In Alabama and Mississippi, immigration reform is at the forefront of political debates. Controversial laws that limit opportunities for immigrant students in several Southern states have prompted immigrant allies to develop a 21st century "underground railroad" of assistance for their undocumented neighbors.
Sen. Michael Bennet said he's heard from many high-tech companies that they can't find enough talented students with degrees in science, technology, engineering and math. So he's introduced a bill to keep more students with those skills in the United States, including undocumented immigrants and those here only on a student visa.
Thousands of Middle Eastern refugees resettle in California each year. Many come traumatized by memories of violence and persecution. They struggle with depression and Post-Traumatic Stress Disorder while trying to navigate a new life in a foreign land.
In the latest polls, Mitt Romney is back on top with time running out until Florida voters cast ballots on Tuesday. Meanwhile, Newt Gingrich and Romney are tangling over immigration, seeking to gain the upper hand.
Mitchell Bank open more than 100 years ago, to serve the Polish and German immigrants on Milwaukee's south side. Over time, though, the Poles and Germans moved out and the bank stayed — to serve the area's new Latino population. And the bank has thrived.
A massive review of immigration cases in Denver and Baltimore will halt deportation proceedings against more than 1600 undocumented immigrants. The case against Raul Cardenas of Denver was stopped. He speaks with host Marco Werman.
Donald Trump is made a case for a border wall during a Tuesday night address to the nation. A wall won't fix the problem, experts say, which is that the US immigration system isn't prepared for the types of immigrants — kids and families — currently coming into the country.
Though the US president has used Mexico as a "political-electoral piñata," cooperation is in both countries' best interest — and it's been working for years, says former Mexican ambassador to the US Arturo Sarukhán.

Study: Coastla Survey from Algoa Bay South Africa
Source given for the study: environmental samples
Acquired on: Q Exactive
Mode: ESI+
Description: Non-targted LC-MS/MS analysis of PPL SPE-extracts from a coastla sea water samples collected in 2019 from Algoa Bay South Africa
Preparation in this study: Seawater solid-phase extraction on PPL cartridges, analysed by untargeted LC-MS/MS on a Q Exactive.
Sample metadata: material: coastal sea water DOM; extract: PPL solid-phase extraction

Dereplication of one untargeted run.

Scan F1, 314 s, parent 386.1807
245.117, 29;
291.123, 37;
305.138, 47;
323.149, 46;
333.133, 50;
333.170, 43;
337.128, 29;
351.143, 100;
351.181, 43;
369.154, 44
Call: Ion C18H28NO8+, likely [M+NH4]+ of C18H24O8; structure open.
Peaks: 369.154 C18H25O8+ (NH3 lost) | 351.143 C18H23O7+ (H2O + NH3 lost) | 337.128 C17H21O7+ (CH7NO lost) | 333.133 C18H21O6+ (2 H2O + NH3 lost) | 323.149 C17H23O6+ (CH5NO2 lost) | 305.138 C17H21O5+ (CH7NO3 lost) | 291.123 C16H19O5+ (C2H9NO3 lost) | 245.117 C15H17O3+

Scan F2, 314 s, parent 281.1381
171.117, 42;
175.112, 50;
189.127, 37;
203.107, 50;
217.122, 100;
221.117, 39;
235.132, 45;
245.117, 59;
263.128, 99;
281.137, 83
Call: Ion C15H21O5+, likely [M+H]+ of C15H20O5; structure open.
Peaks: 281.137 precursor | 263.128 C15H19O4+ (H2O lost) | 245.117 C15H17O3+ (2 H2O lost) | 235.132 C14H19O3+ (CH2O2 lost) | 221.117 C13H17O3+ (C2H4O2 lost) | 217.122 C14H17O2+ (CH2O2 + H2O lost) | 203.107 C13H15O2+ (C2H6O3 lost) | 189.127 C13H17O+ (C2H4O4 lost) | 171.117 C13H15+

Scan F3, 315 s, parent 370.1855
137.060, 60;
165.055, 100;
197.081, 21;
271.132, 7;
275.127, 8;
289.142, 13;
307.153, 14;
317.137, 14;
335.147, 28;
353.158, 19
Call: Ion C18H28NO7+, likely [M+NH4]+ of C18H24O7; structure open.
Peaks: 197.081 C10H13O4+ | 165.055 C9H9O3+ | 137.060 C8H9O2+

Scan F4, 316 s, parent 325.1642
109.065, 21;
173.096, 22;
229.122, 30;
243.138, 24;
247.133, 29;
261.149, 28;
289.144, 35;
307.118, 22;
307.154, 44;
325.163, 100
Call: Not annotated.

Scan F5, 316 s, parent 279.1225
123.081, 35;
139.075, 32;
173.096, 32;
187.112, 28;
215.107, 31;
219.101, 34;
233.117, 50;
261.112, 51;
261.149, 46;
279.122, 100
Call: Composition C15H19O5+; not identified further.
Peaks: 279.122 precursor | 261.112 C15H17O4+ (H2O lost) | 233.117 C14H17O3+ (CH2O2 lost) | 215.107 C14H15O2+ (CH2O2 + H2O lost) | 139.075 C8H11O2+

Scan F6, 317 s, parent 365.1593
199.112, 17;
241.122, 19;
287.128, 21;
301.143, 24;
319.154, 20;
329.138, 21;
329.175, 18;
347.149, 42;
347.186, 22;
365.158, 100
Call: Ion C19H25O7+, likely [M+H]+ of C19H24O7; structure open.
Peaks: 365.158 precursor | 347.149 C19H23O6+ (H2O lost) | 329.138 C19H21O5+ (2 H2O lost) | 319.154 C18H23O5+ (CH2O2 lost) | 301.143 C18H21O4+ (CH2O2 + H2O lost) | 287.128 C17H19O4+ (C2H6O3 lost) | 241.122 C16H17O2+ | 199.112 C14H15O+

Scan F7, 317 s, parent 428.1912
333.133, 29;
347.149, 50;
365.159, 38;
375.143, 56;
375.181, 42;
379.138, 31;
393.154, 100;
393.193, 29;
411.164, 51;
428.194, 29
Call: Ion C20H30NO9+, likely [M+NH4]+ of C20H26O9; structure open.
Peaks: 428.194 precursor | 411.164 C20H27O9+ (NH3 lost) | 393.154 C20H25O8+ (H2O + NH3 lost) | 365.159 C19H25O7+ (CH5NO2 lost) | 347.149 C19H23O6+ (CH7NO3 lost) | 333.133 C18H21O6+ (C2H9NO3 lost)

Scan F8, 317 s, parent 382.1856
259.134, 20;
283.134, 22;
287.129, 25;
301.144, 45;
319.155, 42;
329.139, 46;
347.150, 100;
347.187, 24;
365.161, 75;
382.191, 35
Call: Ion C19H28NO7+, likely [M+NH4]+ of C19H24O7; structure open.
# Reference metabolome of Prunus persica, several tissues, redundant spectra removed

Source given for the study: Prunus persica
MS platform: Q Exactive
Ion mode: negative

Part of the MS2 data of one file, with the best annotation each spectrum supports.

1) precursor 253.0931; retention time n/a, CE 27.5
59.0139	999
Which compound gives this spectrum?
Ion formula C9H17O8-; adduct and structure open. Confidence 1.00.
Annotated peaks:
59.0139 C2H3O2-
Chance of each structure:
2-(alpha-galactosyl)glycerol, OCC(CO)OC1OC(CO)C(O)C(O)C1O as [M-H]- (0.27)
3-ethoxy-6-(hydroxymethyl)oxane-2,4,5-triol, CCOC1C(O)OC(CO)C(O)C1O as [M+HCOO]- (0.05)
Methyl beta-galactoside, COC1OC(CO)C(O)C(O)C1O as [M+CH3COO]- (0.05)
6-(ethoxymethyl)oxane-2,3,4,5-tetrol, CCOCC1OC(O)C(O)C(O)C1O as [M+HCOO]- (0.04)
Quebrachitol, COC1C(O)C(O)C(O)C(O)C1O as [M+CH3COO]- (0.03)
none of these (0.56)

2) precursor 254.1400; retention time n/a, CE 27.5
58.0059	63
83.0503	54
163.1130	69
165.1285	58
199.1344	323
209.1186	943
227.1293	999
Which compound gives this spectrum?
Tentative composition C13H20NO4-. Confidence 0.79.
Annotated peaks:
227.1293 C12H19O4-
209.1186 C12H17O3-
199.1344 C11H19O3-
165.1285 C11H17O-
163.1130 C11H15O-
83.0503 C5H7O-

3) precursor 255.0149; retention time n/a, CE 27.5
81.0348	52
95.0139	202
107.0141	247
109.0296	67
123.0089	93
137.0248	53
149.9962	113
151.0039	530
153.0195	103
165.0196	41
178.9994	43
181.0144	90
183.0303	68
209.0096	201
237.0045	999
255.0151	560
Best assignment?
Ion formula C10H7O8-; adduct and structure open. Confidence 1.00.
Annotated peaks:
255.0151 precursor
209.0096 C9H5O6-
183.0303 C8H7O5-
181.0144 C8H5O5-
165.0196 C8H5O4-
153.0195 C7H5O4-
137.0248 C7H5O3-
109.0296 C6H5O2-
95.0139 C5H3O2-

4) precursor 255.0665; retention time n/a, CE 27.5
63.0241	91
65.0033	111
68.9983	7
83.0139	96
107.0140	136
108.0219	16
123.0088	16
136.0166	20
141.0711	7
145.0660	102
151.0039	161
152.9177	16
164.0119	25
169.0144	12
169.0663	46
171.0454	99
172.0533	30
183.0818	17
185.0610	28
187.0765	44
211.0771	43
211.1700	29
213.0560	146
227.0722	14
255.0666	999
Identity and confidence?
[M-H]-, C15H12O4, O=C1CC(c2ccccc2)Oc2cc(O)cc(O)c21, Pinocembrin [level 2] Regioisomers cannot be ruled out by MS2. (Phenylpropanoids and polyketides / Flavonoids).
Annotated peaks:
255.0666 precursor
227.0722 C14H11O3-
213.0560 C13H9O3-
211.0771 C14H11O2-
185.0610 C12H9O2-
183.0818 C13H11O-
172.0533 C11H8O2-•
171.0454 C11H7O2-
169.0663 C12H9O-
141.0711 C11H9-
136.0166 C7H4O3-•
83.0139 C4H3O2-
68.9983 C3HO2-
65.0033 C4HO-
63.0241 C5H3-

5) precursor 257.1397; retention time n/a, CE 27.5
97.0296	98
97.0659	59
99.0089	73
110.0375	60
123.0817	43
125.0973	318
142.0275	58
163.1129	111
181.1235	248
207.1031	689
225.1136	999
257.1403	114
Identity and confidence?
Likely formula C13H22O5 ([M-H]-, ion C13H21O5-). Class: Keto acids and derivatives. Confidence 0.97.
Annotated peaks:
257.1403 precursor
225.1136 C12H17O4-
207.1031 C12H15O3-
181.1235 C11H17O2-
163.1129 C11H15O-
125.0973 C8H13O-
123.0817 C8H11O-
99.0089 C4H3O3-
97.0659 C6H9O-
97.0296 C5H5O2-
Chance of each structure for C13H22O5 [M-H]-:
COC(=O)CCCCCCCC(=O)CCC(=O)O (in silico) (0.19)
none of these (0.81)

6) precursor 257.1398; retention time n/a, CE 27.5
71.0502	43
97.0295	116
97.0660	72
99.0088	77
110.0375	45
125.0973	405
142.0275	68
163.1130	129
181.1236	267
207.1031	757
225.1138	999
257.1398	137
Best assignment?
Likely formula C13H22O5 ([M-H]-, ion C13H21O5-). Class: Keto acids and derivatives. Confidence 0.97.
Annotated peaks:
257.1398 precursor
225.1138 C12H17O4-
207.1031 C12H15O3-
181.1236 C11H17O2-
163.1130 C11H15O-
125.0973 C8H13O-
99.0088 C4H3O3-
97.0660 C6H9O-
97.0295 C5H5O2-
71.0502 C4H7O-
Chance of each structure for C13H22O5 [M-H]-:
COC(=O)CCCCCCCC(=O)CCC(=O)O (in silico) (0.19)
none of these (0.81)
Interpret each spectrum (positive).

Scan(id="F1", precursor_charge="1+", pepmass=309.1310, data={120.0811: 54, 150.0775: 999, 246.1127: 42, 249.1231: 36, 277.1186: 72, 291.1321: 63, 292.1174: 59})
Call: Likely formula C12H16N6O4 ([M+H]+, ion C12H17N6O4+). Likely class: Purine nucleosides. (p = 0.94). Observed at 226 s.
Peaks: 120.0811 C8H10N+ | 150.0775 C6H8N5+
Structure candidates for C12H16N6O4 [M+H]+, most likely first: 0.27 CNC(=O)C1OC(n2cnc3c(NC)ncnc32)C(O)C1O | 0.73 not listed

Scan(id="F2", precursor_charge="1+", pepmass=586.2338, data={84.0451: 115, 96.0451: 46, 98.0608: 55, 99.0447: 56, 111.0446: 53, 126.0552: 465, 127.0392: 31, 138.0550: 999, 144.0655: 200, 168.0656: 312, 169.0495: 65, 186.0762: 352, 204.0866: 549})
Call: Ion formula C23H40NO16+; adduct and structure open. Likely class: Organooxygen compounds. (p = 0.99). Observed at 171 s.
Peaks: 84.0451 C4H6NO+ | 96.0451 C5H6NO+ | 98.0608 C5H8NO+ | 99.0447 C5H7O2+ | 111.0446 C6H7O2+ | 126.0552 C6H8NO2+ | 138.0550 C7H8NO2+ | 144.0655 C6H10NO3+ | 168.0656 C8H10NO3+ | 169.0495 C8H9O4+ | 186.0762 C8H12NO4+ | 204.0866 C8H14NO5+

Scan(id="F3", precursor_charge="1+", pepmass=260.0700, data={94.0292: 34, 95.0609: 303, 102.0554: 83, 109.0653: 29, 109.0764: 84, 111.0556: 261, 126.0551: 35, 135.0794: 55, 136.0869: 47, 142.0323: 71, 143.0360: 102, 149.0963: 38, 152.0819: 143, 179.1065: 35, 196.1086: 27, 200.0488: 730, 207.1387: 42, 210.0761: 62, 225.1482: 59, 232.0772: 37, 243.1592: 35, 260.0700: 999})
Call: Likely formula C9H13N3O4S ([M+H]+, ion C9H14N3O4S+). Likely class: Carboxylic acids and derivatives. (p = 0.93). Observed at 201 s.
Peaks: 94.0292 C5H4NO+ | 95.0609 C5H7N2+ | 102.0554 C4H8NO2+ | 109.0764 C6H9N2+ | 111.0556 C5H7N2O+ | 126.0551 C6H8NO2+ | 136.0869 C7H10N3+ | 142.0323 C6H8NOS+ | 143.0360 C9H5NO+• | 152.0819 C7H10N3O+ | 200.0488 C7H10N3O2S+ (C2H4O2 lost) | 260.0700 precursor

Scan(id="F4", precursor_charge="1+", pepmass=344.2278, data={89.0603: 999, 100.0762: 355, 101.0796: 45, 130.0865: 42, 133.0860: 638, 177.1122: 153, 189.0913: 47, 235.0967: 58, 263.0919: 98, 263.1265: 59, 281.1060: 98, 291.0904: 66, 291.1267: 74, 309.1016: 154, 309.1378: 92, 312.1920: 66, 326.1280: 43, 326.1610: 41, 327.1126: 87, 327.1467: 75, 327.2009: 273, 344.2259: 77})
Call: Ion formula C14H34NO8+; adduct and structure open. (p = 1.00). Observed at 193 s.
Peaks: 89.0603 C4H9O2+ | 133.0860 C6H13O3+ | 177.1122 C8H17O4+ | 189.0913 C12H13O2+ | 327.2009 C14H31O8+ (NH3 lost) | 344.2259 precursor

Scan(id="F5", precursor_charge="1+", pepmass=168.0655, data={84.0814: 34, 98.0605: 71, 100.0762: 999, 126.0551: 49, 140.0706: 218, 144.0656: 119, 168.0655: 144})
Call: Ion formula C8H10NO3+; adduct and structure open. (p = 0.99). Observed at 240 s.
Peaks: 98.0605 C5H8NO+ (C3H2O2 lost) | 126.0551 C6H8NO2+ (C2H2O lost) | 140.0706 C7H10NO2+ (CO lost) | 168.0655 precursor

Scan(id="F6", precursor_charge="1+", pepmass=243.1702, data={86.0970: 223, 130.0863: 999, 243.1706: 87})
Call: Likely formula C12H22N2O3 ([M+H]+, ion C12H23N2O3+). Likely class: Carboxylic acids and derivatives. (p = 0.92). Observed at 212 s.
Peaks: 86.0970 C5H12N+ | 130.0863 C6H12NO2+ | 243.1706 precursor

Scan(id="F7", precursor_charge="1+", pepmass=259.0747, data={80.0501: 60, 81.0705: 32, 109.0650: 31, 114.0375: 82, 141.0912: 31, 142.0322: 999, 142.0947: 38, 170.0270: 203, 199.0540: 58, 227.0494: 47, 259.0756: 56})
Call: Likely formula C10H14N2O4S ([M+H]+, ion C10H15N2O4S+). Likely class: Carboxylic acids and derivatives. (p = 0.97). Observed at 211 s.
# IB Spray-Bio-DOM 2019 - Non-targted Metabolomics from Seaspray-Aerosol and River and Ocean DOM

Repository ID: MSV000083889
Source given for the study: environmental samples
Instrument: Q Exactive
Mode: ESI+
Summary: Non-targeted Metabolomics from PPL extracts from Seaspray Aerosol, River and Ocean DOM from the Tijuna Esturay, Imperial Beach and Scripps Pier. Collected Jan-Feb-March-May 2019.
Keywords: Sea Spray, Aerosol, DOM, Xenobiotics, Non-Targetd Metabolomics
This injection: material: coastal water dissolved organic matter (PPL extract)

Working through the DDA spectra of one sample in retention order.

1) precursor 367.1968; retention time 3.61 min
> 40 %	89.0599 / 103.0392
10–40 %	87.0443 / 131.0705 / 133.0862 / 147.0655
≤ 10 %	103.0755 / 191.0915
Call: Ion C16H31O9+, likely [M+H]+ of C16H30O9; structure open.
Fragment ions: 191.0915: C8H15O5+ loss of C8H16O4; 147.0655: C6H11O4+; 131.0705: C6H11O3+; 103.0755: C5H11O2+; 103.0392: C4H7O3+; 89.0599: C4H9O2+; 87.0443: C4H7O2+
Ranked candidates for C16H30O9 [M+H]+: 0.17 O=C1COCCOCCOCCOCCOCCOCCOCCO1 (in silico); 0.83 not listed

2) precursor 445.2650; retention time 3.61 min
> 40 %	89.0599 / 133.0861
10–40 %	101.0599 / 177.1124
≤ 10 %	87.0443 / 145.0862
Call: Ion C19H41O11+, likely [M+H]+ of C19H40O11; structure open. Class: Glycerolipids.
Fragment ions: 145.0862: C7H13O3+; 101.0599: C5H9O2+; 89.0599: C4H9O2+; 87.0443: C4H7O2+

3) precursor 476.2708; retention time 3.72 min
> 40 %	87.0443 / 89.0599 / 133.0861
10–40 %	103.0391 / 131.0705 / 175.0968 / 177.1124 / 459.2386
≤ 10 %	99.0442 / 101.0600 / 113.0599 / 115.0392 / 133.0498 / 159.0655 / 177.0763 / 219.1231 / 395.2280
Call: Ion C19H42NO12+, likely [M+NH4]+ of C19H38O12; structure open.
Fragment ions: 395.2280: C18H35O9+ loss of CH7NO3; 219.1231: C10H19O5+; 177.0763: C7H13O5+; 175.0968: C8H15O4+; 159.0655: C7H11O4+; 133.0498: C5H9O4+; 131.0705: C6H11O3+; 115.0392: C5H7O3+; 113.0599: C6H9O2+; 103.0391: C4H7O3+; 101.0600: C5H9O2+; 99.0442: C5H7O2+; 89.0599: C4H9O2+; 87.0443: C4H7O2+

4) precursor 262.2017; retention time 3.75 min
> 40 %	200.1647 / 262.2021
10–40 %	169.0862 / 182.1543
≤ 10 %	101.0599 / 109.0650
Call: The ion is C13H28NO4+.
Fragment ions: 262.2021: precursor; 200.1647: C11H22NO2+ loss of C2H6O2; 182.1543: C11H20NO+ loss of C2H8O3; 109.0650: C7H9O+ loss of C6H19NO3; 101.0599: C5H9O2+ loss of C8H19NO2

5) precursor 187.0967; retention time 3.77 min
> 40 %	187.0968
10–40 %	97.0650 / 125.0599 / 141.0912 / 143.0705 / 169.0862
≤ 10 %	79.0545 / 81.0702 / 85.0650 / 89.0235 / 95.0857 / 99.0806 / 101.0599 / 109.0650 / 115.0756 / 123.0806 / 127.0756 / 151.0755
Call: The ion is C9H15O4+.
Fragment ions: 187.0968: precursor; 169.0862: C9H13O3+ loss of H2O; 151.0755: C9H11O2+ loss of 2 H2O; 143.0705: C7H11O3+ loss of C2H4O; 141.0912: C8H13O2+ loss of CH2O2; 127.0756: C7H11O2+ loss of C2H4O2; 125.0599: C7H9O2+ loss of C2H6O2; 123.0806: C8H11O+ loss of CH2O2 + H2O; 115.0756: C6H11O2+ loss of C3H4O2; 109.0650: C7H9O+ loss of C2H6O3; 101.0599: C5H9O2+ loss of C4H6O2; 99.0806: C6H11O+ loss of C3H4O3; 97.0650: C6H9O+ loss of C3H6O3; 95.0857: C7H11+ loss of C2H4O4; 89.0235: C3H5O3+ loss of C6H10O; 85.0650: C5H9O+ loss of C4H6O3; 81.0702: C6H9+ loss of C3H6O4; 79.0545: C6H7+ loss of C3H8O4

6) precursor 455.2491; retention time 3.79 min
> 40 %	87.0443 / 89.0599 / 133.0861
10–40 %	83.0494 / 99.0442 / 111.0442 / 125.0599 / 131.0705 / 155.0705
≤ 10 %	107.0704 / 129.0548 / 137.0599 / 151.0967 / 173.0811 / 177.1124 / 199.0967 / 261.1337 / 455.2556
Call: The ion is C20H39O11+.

14-year-old Crista Ramos has become the face of a landmark legal challenge on behalf of 300,000 immigrants from El Salvador, Haiti, Nicaragua and Sudan who could face deportation under the Trump administration's plans to end their Temporary Protected Status designations.
This year marks 400 years since the first Africans were taken from Africa and sold as slaves in the English colonies. It was the largest migration in history: 12 million or more Africans forcibly moved to places across the Atlantic Ocean to be slaves. Today, all of those places are still dealing with the fallout.
Nearly 43,000 cases are estimated to have been canceled nationwide. California has seen the most cancellations — about 9,000 — followed by New York with more than 5,100. And immigrants who've waited years for their court date will now have to wait even longer.
Black female surfers say they often have to battle aggression and isolation while out in the water. One group from Northern California hopes to change that by helping more black female surfers compete professionally.
The question would have required respondents to answer whether they and everyone in their household is a US citizen. The ruling has been appealed. There’s a small chance it could still end up on the census if the Trump administration can convince the Supreme Court to step in on its behalf. That would all need to happen by the June deadline for finalizing questions so the questionnaires can go to print.
When a Columbus, Ohio, church heard The World’s story on the Netherlands congregation's efforts to shelter an Armenian family facing deportation, it sounded familiar. After all, the Columbus church was sheltering an undocumented Mexican immigrant, too. So, the pastor from Ohio flew to The Hague to help.